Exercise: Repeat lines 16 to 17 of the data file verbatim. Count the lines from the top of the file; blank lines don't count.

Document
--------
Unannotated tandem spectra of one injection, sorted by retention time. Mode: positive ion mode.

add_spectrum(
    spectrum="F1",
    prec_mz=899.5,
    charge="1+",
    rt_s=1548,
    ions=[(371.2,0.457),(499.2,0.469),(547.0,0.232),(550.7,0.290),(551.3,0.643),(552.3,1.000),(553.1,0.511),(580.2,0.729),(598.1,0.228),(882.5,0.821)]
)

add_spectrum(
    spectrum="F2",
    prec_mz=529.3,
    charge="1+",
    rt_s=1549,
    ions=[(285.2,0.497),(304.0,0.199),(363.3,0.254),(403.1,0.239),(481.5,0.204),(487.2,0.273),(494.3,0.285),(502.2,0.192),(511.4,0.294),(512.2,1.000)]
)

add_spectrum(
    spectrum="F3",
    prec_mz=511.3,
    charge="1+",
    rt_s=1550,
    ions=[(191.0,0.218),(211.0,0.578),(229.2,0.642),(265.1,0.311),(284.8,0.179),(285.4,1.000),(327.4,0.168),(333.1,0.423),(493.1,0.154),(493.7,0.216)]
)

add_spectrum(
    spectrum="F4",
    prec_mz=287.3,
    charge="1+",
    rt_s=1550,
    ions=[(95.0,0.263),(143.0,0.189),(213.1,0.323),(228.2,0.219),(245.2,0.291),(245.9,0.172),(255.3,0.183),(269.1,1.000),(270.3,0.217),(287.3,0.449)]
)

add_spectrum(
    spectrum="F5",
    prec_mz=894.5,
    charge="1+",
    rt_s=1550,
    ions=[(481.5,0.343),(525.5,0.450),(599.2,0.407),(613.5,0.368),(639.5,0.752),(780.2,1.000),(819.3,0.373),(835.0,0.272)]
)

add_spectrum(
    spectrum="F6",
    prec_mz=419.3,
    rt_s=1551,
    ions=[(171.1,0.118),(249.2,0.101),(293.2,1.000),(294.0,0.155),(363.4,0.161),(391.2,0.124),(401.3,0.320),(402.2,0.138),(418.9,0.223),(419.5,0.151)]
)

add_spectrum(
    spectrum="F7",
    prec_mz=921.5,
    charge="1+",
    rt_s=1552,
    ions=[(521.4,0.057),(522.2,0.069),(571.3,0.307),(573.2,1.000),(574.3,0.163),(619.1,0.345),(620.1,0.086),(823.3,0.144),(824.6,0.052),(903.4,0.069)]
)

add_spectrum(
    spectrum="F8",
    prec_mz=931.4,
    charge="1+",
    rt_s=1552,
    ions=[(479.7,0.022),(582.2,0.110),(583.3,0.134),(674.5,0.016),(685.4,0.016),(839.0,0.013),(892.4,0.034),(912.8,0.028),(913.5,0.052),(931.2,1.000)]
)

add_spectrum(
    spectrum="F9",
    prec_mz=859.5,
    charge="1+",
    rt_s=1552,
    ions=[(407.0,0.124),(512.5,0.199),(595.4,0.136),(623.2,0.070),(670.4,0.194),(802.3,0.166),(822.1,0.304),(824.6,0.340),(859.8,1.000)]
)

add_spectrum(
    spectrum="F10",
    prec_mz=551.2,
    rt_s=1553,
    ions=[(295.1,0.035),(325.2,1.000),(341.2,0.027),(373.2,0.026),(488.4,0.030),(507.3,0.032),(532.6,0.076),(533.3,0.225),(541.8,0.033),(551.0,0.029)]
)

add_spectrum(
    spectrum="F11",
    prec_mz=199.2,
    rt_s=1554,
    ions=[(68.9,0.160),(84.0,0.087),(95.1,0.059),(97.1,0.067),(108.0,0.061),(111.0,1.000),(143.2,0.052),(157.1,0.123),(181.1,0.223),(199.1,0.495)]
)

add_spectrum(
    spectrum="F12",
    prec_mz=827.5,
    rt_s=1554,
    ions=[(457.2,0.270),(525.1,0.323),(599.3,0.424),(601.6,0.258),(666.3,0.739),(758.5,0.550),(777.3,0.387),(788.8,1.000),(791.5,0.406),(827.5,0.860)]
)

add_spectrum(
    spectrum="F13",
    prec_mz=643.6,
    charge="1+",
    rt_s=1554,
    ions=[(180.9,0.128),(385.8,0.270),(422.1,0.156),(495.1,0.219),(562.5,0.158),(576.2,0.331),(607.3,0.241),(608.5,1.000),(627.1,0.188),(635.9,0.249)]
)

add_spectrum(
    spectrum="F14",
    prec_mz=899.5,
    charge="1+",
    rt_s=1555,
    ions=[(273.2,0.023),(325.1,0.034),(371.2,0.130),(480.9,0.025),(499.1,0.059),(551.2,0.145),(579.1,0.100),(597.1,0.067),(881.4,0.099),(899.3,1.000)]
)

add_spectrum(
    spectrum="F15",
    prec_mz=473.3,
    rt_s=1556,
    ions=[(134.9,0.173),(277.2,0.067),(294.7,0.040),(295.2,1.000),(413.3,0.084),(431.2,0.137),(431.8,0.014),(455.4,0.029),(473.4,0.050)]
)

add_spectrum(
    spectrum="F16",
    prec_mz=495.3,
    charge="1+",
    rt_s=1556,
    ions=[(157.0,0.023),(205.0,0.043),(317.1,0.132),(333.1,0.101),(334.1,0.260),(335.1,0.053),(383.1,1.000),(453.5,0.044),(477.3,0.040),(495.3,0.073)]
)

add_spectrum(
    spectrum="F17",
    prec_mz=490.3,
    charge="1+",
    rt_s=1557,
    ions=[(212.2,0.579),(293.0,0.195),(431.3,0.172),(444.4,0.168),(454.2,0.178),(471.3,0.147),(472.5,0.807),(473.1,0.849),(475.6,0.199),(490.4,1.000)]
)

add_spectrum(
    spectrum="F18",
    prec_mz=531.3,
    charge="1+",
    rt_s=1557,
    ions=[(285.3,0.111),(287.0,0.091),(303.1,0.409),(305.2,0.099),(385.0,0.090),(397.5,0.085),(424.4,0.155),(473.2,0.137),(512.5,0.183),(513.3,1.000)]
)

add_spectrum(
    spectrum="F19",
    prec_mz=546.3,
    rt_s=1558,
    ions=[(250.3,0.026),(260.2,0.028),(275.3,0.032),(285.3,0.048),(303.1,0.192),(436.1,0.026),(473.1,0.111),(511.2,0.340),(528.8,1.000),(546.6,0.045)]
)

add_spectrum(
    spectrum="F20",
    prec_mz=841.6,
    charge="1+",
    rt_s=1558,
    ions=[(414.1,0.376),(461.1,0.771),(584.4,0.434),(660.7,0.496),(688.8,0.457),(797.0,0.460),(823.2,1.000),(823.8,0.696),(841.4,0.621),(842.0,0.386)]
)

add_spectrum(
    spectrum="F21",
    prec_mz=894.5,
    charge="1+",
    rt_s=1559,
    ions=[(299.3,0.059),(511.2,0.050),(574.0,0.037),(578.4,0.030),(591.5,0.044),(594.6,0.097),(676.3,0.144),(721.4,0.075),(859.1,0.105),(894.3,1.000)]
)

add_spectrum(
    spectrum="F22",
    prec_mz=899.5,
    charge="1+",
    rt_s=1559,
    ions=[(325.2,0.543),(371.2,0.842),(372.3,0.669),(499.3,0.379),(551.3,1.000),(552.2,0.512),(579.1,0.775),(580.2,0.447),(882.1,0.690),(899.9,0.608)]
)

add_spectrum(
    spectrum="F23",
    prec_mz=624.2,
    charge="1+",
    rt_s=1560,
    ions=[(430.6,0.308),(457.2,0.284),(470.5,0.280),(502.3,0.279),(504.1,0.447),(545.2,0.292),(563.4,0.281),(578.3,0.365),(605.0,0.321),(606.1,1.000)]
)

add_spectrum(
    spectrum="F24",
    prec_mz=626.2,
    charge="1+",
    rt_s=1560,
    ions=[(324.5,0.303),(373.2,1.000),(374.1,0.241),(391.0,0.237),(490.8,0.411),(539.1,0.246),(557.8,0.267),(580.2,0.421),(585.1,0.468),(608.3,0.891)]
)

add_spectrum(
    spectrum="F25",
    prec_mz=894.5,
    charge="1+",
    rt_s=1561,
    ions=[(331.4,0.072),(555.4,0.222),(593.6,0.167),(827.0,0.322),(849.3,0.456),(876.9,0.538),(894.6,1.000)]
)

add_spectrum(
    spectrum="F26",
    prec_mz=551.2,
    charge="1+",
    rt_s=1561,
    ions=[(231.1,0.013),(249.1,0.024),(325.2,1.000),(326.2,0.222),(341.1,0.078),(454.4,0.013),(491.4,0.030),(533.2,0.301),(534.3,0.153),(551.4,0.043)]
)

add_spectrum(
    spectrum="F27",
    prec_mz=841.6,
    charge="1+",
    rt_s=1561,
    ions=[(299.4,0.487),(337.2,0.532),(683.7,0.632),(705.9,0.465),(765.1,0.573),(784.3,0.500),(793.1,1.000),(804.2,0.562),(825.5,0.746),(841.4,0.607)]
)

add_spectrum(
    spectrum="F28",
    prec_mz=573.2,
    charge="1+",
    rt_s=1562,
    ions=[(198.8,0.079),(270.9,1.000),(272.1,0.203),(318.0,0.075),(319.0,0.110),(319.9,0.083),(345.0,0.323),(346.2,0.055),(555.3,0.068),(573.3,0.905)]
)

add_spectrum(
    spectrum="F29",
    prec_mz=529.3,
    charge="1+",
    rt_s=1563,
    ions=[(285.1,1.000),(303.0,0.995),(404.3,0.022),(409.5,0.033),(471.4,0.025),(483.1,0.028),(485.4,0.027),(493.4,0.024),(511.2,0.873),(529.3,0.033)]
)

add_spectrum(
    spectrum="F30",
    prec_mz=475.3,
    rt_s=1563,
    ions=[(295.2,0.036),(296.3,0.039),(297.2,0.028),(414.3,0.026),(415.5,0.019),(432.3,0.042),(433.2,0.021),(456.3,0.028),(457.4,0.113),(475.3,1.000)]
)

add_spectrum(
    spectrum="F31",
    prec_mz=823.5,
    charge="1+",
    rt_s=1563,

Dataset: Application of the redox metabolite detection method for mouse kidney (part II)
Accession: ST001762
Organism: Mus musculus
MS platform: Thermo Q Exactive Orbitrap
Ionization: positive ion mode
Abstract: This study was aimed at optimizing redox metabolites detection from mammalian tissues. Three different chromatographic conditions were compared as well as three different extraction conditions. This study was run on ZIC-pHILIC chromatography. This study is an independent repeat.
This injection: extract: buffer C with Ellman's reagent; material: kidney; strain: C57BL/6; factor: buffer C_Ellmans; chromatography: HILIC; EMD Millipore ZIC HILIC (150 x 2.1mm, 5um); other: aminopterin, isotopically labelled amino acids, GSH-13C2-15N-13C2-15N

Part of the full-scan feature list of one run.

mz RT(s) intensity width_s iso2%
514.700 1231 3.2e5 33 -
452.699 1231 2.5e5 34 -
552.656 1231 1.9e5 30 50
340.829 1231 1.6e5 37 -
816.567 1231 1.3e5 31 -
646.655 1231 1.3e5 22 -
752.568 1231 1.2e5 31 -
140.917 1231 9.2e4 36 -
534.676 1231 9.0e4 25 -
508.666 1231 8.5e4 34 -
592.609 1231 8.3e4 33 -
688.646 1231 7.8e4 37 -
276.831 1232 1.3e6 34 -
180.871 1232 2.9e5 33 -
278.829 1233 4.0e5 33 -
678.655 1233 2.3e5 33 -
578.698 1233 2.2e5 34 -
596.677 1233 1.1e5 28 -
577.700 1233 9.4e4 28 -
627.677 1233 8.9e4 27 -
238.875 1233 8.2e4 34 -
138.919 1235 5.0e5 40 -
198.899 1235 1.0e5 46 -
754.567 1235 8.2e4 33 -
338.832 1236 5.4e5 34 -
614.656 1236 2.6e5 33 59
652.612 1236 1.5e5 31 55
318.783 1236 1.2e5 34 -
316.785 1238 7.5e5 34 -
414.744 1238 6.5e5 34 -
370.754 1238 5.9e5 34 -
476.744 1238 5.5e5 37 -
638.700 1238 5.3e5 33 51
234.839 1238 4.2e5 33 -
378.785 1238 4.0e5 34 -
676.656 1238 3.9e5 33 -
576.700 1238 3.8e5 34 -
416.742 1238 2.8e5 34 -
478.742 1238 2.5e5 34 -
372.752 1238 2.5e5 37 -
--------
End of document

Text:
add_spectrum(
    spectrum="F3",